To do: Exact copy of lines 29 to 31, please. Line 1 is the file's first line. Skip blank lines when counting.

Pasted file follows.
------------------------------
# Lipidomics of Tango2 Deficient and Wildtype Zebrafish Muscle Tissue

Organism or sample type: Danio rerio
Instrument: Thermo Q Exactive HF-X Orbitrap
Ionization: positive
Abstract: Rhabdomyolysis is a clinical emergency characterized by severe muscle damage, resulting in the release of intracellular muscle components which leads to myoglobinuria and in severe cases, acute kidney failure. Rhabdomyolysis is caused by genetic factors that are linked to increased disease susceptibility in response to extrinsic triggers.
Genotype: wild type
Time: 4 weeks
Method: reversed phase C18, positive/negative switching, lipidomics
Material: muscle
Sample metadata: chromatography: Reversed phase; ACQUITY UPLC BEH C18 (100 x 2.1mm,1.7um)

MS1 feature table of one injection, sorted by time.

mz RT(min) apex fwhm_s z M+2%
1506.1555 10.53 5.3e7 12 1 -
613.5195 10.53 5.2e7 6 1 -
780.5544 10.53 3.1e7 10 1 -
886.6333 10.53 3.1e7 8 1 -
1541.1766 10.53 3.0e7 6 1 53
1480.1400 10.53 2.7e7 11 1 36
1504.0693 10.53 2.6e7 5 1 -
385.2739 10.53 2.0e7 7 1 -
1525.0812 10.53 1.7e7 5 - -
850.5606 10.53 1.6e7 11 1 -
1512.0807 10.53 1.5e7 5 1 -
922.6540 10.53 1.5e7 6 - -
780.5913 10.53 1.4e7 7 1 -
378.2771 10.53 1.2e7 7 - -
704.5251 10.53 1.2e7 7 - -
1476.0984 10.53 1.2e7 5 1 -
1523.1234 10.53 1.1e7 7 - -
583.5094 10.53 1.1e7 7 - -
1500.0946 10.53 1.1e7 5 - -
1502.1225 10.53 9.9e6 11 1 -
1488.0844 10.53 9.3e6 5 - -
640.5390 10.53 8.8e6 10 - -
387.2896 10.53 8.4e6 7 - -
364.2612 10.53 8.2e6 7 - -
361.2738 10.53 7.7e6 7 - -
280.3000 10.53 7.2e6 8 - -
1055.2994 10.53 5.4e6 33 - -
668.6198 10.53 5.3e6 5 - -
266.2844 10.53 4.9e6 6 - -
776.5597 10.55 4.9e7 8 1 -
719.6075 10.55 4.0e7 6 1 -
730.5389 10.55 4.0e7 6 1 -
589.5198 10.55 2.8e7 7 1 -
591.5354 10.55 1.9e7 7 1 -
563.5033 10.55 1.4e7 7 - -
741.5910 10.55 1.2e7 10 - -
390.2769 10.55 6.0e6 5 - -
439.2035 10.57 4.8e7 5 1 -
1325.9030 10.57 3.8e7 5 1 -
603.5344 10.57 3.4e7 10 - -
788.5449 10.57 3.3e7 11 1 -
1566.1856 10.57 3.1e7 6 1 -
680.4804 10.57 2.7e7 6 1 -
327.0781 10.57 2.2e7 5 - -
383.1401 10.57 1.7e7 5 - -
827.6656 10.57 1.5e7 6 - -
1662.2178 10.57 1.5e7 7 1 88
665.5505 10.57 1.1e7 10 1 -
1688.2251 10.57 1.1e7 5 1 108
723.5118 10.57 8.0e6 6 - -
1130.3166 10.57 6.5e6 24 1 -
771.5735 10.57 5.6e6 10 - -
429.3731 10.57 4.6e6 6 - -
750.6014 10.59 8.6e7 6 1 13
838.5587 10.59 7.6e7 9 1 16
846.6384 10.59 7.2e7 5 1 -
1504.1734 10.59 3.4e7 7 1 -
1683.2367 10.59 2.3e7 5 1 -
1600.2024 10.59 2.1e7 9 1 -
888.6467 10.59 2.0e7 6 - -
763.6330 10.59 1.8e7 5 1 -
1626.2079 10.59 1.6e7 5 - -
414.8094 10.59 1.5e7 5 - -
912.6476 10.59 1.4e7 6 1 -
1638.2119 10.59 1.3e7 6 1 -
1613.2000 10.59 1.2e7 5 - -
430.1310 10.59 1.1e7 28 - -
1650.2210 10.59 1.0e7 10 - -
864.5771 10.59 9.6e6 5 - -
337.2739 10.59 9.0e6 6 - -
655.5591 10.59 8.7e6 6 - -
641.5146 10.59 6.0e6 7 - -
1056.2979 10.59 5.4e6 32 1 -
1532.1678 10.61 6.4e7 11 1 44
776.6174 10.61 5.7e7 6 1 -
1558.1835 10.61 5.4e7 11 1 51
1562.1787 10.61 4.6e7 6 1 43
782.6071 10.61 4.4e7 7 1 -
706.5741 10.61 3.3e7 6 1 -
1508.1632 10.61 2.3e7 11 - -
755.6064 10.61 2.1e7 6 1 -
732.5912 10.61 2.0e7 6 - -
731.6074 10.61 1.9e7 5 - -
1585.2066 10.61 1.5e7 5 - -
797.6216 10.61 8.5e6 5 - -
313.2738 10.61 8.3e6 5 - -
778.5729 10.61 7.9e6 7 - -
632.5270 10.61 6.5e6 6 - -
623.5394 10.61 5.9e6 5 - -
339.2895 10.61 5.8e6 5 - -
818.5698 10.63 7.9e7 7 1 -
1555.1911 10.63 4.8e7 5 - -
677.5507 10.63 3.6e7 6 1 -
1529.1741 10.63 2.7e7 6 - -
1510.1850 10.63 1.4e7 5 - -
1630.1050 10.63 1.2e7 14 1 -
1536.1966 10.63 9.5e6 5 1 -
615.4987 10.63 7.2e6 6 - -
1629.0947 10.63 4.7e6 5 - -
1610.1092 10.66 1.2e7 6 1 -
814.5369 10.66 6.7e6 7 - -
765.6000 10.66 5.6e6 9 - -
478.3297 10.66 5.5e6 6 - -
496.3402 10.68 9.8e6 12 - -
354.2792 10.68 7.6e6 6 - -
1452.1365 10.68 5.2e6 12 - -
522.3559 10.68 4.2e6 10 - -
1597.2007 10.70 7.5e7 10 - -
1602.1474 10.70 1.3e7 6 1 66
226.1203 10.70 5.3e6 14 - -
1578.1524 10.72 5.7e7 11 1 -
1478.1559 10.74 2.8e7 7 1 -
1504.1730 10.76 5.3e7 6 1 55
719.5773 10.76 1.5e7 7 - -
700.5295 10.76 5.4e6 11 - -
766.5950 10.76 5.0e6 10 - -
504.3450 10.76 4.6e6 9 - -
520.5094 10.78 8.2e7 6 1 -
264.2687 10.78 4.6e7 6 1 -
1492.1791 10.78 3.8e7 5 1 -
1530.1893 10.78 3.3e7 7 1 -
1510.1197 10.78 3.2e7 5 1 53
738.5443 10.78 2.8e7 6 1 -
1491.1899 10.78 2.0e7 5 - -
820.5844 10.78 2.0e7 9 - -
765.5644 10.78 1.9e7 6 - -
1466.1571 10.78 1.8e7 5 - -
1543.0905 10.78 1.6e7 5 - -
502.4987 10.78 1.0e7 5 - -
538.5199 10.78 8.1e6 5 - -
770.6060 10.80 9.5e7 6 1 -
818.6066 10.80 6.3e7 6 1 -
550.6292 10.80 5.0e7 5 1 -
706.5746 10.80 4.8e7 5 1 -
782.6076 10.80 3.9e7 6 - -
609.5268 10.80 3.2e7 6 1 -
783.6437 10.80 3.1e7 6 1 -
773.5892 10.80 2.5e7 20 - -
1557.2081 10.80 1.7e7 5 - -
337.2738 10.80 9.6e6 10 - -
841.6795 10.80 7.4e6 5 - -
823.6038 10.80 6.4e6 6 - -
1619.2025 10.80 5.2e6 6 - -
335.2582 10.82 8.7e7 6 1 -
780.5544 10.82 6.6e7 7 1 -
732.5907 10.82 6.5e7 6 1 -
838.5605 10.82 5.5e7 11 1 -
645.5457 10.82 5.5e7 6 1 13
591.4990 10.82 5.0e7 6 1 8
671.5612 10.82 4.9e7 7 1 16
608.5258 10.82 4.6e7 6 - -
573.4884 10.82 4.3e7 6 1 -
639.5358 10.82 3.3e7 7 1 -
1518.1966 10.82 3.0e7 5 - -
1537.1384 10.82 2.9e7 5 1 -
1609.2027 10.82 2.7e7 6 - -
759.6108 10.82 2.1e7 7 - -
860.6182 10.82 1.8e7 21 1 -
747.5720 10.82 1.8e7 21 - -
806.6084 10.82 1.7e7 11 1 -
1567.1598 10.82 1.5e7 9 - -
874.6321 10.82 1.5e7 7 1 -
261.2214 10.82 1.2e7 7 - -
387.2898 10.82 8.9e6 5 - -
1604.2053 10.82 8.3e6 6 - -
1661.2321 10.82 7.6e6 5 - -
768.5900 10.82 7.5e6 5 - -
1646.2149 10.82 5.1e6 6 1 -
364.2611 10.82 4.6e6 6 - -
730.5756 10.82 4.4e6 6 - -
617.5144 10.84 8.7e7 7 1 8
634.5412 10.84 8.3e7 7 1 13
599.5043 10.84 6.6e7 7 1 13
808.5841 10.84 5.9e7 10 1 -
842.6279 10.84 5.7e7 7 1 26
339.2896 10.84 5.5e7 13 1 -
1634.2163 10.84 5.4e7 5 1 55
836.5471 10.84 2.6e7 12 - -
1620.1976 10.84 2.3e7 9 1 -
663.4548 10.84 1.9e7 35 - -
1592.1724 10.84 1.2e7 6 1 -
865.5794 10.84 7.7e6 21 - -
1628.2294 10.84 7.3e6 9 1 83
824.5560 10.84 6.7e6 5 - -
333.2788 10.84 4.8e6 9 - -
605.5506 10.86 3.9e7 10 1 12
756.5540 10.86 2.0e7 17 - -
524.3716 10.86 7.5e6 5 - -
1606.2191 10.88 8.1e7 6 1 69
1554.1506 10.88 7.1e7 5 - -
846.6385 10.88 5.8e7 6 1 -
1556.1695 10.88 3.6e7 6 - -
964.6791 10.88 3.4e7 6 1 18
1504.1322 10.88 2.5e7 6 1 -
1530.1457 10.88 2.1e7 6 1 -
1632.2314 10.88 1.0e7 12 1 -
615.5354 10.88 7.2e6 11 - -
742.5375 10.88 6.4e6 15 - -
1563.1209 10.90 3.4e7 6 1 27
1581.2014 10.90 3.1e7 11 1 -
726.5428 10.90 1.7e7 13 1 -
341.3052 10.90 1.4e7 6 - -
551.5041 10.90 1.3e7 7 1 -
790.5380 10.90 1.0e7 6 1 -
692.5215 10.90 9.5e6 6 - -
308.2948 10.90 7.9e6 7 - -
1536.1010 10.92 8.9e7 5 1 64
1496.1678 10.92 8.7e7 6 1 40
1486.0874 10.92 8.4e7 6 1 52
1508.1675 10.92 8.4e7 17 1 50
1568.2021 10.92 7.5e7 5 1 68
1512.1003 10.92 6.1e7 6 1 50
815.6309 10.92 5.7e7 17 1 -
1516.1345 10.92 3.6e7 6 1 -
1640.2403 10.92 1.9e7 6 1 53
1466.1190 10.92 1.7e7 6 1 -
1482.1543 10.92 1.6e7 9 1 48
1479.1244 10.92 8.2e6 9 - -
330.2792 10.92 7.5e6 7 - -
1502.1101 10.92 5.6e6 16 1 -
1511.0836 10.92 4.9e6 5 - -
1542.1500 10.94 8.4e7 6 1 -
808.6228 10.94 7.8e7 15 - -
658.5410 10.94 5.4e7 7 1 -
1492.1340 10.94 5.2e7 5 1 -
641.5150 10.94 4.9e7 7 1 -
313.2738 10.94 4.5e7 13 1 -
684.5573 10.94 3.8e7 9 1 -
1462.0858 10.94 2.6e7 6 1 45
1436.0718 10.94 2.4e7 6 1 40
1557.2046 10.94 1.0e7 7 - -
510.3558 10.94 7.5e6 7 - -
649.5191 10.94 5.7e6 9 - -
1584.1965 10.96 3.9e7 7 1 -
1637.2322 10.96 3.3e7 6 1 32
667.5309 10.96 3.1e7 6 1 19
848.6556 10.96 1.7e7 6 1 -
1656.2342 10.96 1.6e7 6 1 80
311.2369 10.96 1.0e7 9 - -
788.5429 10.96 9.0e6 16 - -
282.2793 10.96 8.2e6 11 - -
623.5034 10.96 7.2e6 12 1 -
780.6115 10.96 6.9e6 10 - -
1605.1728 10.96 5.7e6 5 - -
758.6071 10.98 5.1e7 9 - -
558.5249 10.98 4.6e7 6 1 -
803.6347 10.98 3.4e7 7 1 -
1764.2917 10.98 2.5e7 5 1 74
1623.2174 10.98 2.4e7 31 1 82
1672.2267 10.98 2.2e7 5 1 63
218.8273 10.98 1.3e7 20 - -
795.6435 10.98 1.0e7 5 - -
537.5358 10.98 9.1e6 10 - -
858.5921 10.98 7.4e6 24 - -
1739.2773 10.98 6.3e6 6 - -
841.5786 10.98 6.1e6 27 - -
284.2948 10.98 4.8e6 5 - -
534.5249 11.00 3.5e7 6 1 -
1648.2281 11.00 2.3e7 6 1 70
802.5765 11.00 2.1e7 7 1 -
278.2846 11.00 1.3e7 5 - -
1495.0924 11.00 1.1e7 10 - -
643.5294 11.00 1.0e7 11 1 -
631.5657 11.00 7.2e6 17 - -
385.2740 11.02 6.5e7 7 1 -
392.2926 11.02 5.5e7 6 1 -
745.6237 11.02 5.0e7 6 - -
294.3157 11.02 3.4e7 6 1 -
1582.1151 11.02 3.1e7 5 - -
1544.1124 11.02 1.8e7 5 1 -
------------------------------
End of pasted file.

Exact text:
1523.1234 10.53 1.1e7 7 - -
583.5094 10.53 1.1e7 7 - -
1500.0946 10.53 1.1e7 5 - -